“There’s almost no shouting. We checked the data, the number of hours, how many hours of discussion were held,” said Rothman. “Let’s say a sixth of the committee deliberations was shouting. This would mean that out of 48 hours of deliberations, eight hours were shouting. That’s a lot, but it means that 40 hours of high-level debate on legal theories, international comparison, input from experts, were calm.”
While he said he tried his best to maintain calm, sometimes those raving and climbing tables – referencing Yesh Atid MK Yorai Lahav Hertzanu’s session conduct – had to be removed from the room.
Rothman shared the product of the debates, ideas that the opposition had presented that he thought were good or interesting proposals.
“It is worthwhile to establish a special procedure for Basic Laws. It’s in truth correct,” he said.
Currently, there is no distinct procedure for legislating Israel’s quasi-constitutional Basic Laws. The act of calling legislation a Basic Law is largely what makes a law a Basic Law.
He also said he was interested in “the argument that maybe we put too many barriers for judicial review,” the ability for the High Court to strike down legislation it determined was in contradiction with the Basic Laws. “Minister Levin speaks about fewer [barriers] than this.”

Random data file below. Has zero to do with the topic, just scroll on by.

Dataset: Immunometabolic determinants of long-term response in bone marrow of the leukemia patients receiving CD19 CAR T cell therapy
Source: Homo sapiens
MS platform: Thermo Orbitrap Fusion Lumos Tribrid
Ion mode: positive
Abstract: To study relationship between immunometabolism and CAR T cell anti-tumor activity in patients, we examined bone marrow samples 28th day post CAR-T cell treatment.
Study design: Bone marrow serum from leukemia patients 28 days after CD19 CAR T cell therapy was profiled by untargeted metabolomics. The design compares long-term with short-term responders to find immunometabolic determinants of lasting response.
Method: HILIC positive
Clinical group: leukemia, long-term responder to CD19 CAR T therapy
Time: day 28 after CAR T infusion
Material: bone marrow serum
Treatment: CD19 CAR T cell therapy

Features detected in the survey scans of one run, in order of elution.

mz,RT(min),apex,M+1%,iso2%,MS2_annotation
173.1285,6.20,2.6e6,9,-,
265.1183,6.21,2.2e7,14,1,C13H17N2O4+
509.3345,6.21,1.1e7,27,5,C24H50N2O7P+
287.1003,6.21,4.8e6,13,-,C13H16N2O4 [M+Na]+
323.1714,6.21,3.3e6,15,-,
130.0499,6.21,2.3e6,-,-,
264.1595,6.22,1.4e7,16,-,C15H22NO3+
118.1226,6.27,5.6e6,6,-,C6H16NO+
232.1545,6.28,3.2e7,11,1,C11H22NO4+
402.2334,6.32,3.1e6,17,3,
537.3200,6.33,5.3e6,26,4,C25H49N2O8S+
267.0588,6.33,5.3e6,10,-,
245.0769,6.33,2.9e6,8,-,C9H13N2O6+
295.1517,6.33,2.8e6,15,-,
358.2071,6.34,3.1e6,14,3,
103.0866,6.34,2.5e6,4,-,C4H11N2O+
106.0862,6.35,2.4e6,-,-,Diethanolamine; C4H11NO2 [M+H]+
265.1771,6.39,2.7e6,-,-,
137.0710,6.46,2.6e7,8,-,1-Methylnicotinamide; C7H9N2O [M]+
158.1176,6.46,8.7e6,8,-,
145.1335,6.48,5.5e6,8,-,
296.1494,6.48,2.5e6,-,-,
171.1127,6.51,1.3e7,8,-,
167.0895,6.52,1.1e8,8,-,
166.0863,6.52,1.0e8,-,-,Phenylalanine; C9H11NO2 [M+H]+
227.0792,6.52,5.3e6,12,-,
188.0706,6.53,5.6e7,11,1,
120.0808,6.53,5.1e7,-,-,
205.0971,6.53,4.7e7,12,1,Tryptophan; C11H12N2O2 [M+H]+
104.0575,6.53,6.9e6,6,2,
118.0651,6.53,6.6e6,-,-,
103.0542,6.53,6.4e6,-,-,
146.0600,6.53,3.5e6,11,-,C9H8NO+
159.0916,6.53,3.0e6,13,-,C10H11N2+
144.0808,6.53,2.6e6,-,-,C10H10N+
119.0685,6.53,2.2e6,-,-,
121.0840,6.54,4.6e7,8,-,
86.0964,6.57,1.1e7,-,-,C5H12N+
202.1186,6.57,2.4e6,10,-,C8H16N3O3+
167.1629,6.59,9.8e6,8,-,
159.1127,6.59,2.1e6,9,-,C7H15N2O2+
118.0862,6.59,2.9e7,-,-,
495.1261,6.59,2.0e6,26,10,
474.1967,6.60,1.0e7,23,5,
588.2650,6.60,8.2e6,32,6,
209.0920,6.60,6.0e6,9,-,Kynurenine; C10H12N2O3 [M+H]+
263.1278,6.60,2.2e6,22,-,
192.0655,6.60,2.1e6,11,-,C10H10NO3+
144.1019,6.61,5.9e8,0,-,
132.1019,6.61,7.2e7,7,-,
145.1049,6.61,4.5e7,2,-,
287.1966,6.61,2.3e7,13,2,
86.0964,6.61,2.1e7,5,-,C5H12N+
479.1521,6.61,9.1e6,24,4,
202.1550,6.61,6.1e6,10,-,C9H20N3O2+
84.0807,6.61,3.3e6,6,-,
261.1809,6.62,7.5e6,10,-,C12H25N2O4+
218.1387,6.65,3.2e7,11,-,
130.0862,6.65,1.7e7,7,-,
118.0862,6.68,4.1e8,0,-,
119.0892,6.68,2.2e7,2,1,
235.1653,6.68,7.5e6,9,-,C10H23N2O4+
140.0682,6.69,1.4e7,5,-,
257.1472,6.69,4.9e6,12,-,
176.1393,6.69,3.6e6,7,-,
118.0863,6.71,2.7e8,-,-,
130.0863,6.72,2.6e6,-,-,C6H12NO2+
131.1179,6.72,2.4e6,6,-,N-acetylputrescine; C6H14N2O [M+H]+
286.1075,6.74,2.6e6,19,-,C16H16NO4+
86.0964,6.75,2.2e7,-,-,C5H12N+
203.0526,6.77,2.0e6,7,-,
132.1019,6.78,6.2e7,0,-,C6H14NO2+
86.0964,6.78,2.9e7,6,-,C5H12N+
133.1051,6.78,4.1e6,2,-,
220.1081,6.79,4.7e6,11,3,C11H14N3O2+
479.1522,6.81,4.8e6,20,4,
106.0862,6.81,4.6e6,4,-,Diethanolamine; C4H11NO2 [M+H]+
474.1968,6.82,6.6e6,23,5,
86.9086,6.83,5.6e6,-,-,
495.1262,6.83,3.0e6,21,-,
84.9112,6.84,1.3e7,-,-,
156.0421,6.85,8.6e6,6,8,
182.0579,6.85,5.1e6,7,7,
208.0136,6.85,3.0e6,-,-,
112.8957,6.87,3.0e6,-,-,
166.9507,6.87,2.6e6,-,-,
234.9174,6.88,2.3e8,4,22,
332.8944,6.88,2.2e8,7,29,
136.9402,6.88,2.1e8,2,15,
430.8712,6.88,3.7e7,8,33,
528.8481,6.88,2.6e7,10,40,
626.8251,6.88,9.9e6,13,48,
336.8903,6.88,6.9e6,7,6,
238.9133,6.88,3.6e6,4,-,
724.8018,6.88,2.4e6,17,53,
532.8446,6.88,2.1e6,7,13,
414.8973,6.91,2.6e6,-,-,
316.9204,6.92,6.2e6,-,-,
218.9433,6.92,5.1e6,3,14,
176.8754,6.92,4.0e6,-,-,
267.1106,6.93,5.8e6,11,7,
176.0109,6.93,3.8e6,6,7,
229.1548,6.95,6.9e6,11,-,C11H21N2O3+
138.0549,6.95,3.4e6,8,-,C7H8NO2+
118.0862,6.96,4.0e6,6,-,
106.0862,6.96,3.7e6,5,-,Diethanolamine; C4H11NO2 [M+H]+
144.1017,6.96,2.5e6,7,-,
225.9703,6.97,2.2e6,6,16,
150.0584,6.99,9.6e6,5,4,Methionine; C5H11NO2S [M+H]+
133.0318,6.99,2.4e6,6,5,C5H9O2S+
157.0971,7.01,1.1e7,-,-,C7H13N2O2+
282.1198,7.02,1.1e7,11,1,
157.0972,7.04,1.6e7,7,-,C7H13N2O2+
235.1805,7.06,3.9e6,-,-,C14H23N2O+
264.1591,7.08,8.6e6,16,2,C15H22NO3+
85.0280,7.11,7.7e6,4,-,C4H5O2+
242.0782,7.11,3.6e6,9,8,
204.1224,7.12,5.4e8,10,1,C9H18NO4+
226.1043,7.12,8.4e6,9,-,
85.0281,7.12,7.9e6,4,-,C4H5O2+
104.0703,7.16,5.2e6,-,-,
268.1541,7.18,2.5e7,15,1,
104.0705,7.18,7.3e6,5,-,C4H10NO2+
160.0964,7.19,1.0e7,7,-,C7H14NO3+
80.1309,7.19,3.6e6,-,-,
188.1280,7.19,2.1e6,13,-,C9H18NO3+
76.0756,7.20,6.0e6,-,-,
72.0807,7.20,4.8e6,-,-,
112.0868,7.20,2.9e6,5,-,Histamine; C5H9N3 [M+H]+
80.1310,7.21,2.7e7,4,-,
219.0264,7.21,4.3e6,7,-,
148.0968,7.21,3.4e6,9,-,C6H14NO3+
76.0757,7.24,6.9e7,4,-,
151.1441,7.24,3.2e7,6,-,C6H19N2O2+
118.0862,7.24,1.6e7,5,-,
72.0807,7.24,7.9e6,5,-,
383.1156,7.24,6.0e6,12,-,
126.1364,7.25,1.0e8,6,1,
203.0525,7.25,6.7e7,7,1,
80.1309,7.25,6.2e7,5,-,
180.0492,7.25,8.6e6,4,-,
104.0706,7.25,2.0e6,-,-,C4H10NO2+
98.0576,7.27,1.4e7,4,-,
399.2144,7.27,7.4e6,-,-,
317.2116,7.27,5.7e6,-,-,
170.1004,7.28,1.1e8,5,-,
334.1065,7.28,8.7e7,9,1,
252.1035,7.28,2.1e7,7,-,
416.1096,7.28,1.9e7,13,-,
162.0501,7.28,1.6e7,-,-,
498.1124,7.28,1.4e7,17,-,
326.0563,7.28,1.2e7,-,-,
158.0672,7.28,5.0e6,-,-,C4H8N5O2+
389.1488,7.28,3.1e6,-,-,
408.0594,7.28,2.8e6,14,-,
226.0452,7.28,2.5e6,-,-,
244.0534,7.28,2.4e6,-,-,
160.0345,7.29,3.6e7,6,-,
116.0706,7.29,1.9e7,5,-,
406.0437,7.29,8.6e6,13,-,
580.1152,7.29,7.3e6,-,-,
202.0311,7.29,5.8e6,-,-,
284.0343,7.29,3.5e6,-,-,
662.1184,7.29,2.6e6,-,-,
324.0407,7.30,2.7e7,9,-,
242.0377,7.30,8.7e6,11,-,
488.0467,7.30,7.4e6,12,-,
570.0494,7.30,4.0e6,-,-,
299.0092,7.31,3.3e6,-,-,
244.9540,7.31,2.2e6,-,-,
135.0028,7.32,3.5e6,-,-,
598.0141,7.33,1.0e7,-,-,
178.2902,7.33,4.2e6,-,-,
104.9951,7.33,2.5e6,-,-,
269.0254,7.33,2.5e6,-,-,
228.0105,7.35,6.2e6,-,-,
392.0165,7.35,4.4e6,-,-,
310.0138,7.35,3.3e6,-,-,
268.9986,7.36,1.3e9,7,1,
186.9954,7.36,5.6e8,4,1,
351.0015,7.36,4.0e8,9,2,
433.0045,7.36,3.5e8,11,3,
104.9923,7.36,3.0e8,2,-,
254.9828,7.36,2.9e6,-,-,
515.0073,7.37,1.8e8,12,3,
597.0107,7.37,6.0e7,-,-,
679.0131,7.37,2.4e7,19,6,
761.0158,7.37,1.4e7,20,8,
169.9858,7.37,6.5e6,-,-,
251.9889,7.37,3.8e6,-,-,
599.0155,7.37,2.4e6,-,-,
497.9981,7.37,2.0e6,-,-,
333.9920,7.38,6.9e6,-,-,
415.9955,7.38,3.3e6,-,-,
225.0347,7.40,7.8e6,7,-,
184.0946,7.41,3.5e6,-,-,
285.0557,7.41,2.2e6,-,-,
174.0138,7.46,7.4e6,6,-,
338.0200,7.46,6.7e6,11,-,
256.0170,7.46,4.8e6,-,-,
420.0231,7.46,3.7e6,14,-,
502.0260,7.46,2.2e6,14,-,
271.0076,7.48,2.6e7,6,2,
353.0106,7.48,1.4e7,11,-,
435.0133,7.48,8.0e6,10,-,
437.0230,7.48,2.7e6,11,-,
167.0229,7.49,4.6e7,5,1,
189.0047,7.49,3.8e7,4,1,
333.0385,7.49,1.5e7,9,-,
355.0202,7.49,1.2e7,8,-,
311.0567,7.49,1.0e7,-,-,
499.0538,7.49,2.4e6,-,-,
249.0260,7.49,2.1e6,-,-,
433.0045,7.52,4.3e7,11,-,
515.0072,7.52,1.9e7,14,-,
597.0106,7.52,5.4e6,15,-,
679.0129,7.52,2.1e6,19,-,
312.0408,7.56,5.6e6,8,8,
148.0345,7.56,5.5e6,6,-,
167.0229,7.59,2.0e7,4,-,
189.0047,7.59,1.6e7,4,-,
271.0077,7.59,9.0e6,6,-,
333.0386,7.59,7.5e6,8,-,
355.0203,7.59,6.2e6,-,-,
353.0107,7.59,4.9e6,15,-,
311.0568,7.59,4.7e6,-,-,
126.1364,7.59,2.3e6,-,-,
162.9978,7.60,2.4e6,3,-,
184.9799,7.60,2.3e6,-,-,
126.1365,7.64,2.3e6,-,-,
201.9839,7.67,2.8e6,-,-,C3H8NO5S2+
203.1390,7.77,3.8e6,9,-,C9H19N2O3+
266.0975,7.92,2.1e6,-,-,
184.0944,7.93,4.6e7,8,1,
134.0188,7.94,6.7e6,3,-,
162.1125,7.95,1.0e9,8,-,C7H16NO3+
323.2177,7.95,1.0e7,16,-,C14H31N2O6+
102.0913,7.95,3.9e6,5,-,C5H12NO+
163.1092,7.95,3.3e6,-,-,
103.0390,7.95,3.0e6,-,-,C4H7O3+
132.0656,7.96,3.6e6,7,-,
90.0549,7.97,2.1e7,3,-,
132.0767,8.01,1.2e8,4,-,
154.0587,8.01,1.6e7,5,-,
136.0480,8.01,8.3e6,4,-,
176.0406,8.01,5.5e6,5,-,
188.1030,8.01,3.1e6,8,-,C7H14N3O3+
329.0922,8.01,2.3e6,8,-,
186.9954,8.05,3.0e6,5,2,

Rothman said these and many other good points emphasized the importance to speak and participate and not to yell.
“Present a formula, not a cancellation that strikes out the idea that the people of Israel are able to choose their judges. You can present a way to balance the powers. Proposing that judges and law faculty deans would control the judge selection committee isn’t serious and doesn’t address the problem that they’re trying to solve,” said Rothman.
I try to pay attention to them [the public], because many are worried, but many are also dealing with lies. They’re talking about The Handmaid’s Tale and wearing red cloaks.”Simcha Rothman
Rothman and Levin’s camp has found it unacceptable that nonelected officials would decide which judges are promoted or appointed. A set of bills passed first readings on Monday that changed the composition of the Judicial Selection Committee to give politicians a majority.
Rothman said that if one simply wishes to be against the reform, “vote against it, fine; this is the reason there’s a coalition and opposition. But if you want to propose new provisions, let’s go.”